I often spend minutes clicking stupid images only to be presented with more fucking images. It feels like it takes half an hour or more to just get the stupid thing to get out of the way so I can do whatever I came to do.

My main complaints:

  1. Is the frame of a street sign part of a street sign?
  2. Why do I get another page of images when I complete a task? Is the thing playing Sisyphus with me?
  3. Why does the thing suddenly change the game? First, I have to select pieces and click “Continue” and suddenly, it replaces pieces as I click and the button at the bottom behaves differently.
  4. Why can’t the thing remember me? Google and his friends know that it’s me! That’s their fucking business model! They make billions by tracking our movements on the web.
  5. The Google site boasts “Low friction, effortless interaction for your users.” There is no “File complaint” or support link anywhere. If it’s broken, guess who doesn’t care because they never hear about it? It’s one of these “it’s perfect – no one ever complained” situations.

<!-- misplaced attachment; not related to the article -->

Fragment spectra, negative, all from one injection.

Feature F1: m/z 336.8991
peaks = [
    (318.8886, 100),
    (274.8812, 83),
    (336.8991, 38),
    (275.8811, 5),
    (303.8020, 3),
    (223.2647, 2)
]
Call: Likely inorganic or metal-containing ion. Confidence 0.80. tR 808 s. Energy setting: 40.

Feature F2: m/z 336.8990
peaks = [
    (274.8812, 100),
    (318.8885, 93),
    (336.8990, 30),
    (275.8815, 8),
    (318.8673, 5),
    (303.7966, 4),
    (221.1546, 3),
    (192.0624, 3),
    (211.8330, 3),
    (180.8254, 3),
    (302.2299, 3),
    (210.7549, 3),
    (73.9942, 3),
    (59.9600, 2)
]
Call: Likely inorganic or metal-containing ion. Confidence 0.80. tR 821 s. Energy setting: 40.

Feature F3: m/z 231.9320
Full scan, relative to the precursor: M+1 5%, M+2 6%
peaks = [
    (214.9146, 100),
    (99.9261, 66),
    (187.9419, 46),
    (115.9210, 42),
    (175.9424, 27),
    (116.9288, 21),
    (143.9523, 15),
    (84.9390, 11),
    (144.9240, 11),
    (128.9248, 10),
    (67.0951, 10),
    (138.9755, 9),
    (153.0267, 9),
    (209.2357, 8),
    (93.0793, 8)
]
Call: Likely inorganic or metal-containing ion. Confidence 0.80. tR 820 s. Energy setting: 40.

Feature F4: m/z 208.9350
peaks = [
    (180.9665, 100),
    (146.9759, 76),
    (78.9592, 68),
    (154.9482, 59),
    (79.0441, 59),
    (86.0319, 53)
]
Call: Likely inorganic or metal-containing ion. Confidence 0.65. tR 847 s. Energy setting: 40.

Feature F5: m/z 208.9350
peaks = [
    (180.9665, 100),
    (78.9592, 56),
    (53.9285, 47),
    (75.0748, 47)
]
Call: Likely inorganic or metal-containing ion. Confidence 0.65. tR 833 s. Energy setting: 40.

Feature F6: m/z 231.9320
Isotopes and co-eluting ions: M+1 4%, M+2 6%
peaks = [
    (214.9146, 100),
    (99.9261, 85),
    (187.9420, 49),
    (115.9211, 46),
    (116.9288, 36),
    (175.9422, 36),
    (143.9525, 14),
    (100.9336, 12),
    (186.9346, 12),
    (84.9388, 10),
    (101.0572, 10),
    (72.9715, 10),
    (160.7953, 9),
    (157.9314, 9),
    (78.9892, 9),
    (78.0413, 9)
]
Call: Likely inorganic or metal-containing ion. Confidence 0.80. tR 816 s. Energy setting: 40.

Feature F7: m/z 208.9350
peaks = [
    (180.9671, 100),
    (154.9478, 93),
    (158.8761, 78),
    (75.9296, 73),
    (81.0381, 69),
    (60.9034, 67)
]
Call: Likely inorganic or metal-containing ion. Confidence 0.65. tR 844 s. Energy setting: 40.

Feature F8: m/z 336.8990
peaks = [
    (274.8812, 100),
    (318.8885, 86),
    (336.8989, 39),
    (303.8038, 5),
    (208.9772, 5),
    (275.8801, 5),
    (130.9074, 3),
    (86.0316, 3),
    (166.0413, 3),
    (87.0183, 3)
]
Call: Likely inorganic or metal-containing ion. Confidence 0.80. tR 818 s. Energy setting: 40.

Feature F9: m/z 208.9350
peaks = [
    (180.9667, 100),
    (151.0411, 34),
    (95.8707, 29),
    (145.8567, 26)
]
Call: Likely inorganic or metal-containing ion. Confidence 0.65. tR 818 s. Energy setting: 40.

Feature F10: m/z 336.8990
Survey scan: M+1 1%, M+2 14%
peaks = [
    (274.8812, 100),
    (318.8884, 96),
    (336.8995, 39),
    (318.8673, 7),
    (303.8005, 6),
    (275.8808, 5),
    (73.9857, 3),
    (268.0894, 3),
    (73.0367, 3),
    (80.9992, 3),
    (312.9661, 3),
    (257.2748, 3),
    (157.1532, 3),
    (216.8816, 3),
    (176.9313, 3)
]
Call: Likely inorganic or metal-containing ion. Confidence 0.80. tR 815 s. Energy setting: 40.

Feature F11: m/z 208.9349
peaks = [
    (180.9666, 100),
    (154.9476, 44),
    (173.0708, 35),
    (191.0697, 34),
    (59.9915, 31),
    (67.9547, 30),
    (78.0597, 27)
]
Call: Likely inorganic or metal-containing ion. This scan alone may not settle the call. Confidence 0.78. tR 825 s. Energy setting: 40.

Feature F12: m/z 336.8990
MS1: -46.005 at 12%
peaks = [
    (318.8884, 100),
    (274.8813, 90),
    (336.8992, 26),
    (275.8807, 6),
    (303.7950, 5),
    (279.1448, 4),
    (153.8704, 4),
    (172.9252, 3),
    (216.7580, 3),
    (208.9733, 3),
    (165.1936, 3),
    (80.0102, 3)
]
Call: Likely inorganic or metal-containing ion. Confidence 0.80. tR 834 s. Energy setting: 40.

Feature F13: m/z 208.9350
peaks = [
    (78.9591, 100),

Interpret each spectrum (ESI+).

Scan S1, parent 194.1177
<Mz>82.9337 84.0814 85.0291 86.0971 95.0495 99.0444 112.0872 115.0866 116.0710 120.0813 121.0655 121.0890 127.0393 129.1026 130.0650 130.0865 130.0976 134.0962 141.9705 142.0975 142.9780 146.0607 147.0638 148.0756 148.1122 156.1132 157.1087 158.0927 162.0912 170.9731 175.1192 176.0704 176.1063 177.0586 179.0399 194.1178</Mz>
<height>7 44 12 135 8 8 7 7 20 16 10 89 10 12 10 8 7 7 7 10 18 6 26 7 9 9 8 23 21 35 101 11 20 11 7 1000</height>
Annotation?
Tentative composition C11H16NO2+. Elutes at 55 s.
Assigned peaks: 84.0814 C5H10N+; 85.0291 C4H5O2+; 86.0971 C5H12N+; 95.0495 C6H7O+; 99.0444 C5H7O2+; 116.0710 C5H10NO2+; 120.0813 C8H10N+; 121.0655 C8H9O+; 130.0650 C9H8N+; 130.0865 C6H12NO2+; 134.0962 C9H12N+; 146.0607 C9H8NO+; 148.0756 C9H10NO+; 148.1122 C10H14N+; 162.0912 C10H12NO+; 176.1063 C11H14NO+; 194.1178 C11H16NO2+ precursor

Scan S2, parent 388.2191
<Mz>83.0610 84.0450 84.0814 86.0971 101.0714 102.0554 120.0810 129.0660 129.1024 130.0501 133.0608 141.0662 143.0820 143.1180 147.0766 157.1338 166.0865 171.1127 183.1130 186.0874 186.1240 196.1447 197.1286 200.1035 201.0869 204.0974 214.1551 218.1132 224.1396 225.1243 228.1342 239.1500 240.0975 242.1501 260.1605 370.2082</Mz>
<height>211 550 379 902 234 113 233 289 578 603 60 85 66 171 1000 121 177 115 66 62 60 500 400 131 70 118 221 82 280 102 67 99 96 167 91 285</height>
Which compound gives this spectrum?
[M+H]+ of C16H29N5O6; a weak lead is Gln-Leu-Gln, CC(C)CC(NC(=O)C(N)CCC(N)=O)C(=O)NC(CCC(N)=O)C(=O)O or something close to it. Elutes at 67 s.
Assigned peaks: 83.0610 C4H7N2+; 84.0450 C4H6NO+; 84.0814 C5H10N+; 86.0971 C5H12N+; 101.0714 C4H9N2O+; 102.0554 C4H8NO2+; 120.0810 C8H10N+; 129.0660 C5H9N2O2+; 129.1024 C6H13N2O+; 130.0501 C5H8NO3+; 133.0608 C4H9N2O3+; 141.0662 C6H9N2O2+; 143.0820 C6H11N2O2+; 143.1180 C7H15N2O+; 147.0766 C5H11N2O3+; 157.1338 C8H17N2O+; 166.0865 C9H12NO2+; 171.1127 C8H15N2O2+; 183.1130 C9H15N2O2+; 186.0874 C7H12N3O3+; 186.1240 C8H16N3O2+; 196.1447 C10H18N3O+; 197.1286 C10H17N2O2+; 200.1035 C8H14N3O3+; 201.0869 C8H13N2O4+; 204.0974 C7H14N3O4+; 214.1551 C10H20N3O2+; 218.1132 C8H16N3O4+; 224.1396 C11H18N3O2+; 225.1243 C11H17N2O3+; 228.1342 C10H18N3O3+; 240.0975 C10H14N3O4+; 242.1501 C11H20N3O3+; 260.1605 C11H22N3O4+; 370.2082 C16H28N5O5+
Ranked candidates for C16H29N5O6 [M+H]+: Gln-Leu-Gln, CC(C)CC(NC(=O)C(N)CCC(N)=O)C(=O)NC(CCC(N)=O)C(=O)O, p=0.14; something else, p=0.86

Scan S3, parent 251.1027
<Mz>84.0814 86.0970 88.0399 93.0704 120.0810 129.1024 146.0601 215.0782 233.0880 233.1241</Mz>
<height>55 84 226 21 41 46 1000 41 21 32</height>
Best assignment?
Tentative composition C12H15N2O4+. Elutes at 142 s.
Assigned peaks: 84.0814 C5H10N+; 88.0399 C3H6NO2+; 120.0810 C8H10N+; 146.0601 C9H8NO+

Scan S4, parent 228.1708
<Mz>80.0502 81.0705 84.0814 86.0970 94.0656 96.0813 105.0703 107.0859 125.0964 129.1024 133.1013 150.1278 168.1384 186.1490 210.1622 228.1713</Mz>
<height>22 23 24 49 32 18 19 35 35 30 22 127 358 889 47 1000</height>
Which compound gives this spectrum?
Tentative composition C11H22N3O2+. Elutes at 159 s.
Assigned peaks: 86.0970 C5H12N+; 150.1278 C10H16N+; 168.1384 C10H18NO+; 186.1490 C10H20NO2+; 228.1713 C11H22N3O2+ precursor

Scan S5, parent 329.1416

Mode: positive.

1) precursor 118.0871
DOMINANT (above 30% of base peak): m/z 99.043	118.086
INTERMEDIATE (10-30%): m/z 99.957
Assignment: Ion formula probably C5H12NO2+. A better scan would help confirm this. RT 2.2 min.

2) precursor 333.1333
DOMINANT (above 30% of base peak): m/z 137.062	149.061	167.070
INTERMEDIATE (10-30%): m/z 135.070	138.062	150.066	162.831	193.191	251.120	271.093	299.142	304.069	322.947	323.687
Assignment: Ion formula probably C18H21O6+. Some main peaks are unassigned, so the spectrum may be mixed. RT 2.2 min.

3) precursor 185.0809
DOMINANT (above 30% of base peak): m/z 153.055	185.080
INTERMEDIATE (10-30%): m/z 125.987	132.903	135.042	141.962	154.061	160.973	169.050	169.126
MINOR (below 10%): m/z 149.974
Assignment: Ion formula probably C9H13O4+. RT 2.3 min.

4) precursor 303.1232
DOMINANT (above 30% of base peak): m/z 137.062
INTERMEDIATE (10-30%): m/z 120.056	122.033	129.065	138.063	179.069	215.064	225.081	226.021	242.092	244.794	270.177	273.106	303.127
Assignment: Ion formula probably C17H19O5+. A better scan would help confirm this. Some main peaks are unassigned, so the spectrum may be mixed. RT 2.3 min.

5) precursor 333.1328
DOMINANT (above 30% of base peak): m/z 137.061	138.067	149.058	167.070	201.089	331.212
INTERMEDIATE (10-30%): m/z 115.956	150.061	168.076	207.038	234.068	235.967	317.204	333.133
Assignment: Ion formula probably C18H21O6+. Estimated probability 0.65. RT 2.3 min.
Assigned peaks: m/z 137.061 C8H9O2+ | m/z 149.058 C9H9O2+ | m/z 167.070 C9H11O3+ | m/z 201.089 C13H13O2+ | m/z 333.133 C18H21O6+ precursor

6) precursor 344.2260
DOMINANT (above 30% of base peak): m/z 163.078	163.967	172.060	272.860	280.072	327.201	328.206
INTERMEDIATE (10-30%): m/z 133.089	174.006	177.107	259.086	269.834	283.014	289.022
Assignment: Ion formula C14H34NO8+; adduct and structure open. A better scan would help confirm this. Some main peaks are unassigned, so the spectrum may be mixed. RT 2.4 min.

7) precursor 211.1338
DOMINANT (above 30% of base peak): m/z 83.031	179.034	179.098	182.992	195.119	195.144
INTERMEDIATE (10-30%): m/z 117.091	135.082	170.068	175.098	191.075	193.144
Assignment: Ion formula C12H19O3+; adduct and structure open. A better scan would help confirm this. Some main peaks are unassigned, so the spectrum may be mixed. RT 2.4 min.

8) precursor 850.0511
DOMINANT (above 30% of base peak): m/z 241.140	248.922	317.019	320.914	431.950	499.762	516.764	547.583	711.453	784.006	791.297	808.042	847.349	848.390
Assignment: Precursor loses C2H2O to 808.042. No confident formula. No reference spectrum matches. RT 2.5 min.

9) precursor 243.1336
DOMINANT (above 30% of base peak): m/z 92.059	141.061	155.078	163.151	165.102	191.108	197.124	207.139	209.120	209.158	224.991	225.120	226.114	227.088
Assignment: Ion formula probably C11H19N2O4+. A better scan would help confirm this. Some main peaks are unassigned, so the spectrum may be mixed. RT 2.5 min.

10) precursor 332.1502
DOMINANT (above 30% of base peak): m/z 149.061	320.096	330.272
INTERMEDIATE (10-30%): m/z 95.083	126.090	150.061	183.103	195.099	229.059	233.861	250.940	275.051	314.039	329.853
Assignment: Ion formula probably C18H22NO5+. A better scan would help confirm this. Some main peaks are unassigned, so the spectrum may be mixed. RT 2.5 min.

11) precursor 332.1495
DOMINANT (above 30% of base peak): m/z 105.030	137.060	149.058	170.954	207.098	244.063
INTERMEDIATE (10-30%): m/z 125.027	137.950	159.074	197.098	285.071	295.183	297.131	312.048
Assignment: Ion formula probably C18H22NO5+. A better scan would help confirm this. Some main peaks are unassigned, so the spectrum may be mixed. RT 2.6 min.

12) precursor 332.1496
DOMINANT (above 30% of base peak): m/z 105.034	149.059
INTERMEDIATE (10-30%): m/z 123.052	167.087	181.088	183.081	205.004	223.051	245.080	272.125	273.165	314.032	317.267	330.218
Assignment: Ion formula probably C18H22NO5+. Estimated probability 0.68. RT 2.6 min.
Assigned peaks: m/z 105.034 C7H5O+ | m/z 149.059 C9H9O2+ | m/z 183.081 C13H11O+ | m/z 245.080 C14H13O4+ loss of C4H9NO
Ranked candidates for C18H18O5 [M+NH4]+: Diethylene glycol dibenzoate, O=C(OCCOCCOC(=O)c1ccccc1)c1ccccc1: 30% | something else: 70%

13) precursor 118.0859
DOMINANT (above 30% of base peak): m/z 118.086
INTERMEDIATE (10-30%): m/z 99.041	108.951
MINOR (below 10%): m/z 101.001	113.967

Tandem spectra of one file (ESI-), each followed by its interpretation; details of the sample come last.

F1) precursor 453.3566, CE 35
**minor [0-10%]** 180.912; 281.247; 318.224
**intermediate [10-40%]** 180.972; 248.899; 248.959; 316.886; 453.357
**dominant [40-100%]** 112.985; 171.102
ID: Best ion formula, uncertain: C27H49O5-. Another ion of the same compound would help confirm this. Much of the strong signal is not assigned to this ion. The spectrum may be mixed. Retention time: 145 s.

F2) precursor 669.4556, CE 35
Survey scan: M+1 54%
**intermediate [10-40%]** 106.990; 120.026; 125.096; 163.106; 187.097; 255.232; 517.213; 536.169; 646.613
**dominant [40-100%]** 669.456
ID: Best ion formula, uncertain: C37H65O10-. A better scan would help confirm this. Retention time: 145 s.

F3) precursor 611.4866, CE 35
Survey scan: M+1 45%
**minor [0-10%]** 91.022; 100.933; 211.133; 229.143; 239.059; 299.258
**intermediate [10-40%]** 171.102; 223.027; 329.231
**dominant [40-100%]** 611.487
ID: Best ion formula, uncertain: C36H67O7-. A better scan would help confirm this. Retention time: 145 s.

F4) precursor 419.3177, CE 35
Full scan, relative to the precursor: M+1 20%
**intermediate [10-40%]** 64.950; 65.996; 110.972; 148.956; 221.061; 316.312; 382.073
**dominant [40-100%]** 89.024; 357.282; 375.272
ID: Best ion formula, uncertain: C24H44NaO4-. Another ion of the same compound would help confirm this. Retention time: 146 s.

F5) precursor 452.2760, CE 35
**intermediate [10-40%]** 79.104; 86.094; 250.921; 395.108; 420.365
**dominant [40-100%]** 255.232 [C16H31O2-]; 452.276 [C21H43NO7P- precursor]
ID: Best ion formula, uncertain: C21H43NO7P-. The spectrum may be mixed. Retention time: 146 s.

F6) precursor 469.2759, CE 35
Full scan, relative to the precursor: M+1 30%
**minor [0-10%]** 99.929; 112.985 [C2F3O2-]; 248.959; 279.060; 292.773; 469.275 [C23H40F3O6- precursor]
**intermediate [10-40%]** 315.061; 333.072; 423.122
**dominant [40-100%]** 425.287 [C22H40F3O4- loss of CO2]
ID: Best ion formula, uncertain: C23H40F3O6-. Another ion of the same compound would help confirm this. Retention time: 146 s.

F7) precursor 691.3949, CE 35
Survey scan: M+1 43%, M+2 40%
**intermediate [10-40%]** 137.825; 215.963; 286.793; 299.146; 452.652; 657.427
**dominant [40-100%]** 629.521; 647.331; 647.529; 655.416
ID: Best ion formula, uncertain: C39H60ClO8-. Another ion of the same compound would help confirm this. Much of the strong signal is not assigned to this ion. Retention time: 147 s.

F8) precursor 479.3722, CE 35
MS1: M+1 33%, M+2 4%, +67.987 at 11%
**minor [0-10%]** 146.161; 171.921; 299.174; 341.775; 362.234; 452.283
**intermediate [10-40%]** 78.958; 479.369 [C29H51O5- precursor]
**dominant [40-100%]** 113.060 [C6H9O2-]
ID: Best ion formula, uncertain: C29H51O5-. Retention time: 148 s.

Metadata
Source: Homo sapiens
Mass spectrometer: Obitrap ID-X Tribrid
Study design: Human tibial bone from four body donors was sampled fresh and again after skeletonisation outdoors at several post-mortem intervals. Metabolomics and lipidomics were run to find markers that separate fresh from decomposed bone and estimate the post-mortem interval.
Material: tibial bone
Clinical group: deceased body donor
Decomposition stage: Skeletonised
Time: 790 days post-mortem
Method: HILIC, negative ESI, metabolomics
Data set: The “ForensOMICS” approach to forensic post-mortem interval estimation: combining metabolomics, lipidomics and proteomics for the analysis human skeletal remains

6. It puts me in an unbearable helpless situation where everything becomes a problem.

Just seeing the box turns me off by now. I’m starting to avoid web sites that use this. Patreon is about the last one where I force myself to endure the pain so I can help people. The support guys were nice and supportive, but there is little that they can do.


Stop on specific NullPointerException in Eclipse

20. December, 2017

TL;DR: Find the line where the exception occurs and then add a conditional breakpoint which checks the local variables for values that would trigger the exception.

In Eclipse, you can stop on any exception by using the menu Run -> “Add Java Exception Breakpoint…“.